After doing well in that job for six months I applied for a position at PIA Fabric, a warehouse setting very similar to the 1920s sweatshops. I was quickly hired but the position required that I move from B-yard to C-yard, leaving the very peers who had mentored me to that point. It was scary relocating like that, but I adapted to new people, roommates, and the yard change in general. If nothing else, prison forces adaptation and you can either resist or go with it, and in this case, it was a new path toward my goal. I left the seamstress job at $36/month for the PIA job at $75/month. My goal at that time was to receive my five cent an hour raises every three months in order to raise my earnings to upwards of $100/month. Given all of the overtime and Saturdays that I worked I was well on my way.
I added being a WAC member to my responsibilities. WAC stands for Women’s Advisory Council. I became a voice for the women who couldn’t, or simply did not know how, to speak up for their prison rights. I spent one year doing this, keeping myself busy with as many positive activities as possible. Life was good by prison standards – until May 5, 2004.
I had done well for myself and was reaching goal after goal. Then I received the call that every prisoner fears, which is to report to your counselor’s office for a personal phone call. That was the day that my family informed me that my beloved mother, Alma Murry, had passed away. My flame began to flicker as I felt the oxygen leave my body. I had never been more crushed. I cried for three straight days in my solitude of bereavement, and then I knew that I had to make a decision. I could pick myself up and move forward or rebel in my pain, losing my job while other inmates waited to fill my position. I did exactly what my mother would have wanted me to do: I pushed forward, refocusing on my goal anew. I didn’t quit.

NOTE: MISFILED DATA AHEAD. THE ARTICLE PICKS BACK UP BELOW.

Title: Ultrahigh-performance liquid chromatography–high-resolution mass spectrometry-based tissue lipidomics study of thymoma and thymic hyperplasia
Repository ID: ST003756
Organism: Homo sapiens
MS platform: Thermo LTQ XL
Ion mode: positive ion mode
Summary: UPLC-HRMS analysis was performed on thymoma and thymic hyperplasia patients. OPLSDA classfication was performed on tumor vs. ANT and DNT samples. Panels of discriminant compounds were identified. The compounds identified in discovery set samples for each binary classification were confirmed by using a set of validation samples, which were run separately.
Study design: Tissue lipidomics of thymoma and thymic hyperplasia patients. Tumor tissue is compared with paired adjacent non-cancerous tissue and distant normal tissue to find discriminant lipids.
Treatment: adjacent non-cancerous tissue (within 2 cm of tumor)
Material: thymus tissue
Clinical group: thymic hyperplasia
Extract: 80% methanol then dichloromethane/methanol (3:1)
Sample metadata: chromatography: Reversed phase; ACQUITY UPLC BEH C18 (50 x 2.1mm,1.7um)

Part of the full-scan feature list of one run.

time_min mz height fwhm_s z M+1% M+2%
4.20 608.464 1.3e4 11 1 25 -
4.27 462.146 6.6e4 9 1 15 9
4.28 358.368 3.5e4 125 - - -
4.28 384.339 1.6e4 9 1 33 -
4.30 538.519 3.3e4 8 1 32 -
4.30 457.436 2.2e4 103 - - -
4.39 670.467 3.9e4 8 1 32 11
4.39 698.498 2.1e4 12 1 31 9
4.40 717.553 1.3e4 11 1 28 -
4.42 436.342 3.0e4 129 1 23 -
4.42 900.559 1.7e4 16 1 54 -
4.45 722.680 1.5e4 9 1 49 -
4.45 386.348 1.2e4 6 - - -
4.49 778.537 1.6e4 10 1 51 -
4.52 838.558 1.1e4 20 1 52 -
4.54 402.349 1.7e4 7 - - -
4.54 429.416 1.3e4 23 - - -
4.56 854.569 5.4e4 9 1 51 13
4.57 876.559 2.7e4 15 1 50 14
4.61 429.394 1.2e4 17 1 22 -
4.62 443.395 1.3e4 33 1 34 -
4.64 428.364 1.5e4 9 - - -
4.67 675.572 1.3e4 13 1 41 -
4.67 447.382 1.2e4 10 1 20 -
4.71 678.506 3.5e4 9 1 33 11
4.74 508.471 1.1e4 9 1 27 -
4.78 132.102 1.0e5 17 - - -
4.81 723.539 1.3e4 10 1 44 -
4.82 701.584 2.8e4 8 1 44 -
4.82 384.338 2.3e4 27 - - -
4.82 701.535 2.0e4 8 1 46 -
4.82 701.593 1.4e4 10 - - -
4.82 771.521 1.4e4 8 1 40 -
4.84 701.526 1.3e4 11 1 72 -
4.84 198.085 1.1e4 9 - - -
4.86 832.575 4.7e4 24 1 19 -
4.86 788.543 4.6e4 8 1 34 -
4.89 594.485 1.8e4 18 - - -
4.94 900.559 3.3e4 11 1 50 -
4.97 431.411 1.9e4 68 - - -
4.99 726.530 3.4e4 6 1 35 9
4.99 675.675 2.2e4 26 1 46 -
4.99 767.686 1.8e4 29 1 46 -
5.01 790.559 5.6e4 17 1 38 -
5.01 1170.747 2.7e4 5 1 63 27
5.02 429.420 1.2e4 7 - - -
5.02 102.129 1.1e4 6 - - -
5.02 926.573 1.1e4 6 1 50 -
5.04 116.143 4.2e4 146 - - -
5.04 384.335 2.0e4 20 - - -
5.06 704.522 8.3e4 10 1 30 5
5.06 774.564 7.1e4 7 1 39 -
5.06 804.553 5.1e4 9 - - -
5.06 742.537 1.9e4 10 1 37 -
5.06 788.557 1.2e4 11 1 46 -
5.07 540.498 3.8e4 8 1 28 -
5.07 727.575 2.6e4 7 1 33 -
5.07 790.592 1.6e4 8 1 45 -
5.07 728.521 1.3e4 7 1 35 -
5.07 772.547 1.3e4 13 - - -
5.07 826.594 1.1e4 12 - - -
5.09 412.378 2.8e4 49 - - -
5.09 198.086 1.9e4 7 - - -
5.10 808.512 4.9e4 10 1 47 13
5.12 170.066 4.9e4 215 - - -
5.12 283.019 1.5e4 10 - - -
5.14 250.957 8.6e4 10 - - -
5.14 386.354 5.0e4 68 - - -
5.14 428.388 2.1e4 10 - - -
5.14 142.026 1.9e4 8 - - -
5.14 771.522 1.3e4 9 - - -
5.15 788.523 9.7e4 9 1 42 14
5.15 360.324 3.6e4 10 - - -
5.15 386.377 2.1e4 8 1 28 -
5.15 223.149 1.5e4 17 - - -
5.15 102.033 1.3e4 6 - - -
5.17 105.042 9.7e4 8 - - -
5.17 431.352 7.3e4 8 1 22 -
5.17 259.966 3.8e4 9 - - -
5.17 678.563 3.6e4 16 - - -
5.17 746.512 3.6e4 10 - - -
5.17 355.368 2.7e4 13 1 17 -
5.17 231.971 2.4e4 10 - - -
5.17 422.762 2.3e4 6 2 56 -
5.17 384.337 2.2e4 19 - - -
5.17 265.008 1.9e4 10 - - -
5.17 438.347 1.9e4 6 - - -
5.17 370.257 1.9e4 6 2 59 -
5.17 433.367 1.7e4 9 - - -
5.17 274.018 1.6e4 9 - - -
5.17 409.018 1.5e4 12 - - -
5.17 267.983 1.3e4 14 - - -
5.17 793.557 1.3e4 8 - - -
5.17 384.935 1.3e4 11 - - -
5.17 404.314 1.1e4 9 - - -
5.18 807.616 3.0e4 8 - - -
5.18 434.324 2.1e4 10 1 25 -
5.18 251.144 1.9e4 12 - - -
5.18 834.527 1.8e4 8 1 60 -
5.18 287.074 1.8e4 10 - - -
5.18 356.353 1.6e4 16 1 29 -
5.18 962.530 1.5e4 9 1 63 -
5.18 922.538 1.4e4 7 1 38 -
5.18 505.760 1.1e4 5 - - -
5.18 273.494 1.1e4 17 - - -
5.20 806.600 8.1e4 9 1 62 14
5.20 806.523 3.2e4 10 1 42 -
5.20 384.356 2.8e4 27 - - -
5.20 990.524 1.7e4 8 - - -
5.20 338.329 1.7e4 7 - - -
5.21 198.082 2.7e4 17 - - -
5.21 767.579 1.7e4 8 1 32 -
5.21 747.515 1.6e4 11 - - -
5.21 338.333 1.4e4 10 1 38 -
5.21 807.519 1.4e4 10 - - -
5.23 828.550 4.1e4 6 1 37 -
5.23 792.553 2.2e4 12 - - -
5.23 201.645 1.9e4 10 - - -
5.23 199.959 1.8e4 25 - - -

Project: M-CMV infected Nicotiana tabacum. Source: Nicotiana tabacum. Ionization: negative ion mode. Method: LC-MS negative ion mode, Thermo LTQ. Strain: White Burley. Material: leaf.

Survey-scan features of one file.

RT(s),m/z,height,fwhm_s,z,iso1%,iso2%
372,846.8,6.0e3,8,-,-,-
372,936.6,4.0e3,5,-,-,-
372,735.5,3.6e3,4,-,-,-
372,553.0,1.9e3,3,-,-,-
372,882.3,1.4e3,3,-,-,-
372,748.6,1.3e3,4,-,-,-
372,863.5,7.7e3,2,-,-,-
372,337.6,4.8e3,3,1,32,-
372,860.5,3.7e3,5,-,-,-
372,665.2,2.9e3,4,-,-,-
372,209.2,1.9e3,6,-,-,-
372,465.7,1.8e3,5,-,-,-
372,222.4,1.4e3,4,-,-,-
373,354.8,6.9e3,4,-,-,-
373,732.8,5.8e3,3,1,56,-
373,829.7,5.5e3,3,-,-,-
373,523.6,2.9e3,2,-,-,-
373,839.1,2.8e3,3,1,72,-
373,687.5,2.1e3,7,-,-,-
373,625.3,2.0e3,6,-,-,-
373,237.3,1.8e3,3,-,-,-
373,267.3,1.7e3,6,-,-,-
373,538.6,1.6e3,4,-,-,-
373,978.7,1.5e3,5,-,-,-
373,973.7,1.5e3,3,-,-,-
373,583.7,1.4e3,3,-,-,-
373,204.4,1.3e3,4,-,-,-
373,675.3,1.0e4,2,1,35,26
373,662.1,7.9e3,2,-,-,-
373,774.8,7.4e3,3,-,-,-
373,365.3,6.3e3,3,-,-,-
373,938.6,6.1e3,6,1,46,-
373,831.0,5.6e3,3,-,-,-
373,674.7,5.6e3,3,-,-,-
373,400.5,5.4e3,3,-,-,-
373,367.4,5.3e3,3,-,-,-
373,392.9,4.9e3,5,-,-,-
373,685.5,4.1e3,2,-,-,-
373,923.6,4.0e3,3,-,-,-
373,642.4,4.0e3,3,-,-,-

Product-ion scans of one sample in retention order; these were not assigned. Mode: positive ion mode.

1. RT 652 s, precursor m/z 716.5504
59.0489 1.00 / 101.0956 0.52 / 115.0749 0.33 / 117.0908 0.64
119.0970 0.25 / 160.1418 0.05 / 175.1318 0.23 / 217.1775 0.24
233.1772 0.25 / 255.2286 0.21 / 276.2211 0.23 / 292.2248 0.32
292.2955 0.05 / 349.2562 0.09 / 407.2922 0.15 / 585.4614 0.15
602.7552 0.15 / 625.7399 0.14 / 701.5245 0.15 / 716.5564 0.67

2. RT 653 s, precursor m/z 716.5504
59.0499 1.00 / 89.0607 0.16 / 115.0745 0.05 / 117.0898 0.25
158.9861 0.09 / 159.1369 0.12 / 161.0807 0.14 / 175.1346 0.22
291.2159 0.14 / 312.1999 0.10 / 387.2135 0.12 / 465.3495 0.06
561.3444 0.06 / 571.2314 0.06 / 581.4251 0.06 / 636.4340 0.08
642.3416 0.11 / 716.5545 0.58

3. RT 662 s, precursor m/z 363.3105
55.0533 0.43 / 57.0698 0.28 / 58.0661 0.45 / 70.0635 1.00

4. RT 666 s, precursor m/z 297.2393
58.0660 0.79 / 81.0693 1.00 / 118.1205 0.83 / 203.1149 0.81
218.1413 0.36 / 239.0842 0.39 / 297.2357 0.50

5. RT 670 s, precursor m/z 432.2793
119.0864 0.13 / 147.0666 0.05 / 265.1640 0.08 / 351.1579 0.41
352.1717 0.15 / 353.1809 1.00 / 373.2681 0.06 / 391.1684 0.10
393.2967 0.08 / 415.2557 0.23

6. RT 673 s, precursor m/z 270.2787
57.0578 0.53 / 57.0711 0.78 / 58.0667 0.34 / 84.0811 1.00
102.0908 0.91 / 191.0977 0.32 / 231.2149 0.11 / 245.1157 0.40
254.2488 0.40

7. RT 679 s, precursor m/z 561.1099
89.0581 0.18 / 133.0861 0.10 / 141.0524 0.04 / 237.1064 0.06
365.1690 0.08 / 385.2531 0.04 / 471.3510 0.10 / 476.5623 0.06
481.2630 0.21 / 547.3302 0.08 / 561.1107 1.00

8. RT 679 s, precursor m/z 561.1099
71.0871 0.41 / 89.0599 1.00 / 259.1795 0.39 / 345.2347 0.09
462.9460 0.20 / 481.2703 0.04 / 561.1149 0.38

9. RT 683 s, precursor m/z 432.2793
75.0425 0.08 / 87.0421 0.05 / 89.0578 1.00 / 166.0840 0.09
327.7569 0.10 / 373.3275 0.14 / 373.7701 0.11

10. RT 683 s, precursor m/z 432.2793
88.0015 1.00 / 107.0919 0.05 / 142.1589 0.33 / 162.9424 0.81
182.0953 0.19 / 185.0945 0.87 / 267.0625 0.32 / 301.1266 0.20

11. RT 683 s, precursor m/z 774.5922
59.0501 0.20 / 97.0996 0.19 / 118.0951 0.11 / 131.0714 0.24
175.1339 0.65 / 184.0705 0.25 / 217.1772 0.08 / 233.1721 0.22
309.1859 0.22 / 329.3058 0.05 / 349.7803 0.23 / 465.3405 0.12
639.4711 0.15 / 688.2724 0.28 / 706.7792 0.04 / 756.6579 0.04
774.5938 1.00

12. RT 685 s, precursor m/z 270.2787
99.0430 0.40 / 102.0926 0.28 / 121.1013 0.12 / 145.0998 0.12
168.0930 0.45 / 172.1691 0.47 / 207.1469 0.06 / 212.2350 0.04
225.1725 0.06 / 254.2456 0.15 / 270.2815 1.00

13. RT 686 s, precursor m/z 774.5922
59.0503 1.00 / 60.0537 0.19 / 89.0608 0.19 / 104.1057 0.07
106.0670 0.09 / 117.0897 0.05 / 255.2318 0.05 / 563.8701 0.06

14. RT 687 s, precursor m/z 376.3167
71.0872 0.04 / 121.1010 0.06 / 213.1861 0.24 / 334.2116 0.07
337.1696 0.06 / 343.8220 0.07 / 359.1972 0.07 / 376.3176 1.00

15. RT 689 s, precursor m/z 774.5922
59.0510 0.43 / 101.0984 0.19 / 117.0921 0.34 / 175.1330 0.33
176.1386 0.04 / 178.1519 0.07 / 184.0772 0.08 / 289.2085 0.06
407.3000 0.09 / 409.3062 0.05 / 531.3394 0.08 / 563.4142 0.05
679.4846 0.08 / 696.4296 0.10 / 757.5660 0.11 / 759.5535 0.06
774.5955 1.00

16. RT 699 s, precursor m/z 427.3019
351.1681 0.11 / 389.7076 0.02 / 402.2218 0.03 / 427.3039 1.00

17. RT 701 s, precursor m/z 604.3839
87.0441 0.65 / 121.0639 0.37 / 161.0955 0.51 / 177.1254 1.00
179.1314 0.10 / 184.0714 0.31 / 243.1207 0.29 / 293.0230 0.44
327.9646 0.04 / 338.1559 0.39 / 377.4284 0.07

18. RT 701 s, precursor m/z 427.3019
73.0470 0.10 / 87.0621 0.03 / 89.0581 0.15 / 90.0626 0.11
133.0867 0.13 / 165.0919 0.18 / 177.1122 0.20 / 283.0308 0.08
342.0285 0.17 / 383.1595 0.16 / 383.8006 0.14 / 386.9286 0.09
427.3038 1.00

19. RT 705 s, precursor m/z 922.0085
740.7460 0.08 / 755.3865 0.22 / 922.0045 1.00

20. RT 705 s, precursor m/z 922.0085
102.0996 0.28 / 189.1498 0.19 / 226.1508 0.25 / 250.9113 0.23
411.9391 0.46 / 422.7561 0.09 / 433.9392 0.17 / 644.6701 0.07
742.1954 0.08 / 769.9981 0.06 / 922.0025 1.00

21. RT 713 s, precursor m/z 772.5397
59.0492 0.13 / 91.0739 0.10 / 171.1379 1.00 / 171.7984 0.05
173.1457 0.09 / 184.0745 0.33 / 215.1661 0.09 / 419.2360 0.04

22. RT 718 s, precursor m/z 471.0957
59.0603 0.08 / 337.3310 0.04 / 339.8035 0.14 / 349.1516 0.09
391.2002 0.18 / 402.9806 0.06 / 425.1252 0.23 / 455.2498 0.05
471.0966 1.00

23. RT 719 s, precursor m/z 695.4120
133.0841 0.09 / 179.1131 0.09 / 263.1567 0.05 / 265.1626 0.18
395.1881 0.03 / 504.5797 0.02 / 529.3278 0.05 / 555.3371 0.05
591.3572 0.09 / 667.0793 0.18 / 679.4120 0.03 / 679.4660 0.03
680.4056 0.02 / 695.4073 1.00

Exactly one year later, on the anniversary of my mother’s death, I was hired at my prison dream job: Allwire Electric Company, operated under the prison title of Joint Venture. I had made it! I went from one goal to the next until I reached my then ultimate goal. I started at the legal minimum wage as opposed to pennies on the dollar and did well for three years until 2008, when 15 others and I were laid off due to reduced work production. Still, I’m grateful for all that I learned.
My next goal is to be hired at PIA Dental. I earned my GED on August 5, 2013 and now intend to pursue my AA degree. It hasn’t been easy but I’m living proof that hard work and dedication does hold priceless rewards. In sharing my story, I hope my message is loud and clear: a lot of positive things can be achieved in life, even in a place like prison. I’m proud of what I’ve achieved thus far, but I’m still a work-in-progress. You can do anything you set your mind to, and like me, you too can be your own success story.
What Happened?!?
There are a good many of our friends scratching their heads, trying to wrap their brains around what happened at my parole suitability hearing on September 11, 2013. Given my positive prison record and impressive C-file, many cannot grasp the idea that not only was I denied parole for three more years, but that I asked the panel to permit me to stipulate to such a decision. I will do my best to explain how that sort of thing happens.
First, we need to time travel backwards to the year 2005 when my first suitability hearing was held. Prior to any hearing, all lifers must submit to a psychological evaluation that not only digs into their past but assesses their risk for recidivism likelihood. The BPH relies on these reports, providing them with the professional opinion of a licensed psychologist, which carries a lot of weight in that room. I had 602’d the report for its inaccurate assumptions and biased declarations that I have since proven false, but my 2005 hearing was held with that 2005 analysis used heavily against me. I learned something that year: I learned to fight lies with real evidence. But, what lies?
My interview with Dr. Hartung had lasted all of 45 minutes, with three phone call interruptions, one of which was so private he had me step out of the room for about seven minutes. I had answered questions about my childhood including the ugly truth of abuse. I explained how when I was five years old I was a chronic bed-wetter and my parents had me see a doctor to fix the problem. I told him, “They scheduled me for surgery. A surgery that was not necessary, because I didn’t have a bladder problem; I was wetting the bed on purpose to keep my stepfather out of it. The smell of urine appalled him, so even at five years old I had figured out a way to protect myself.”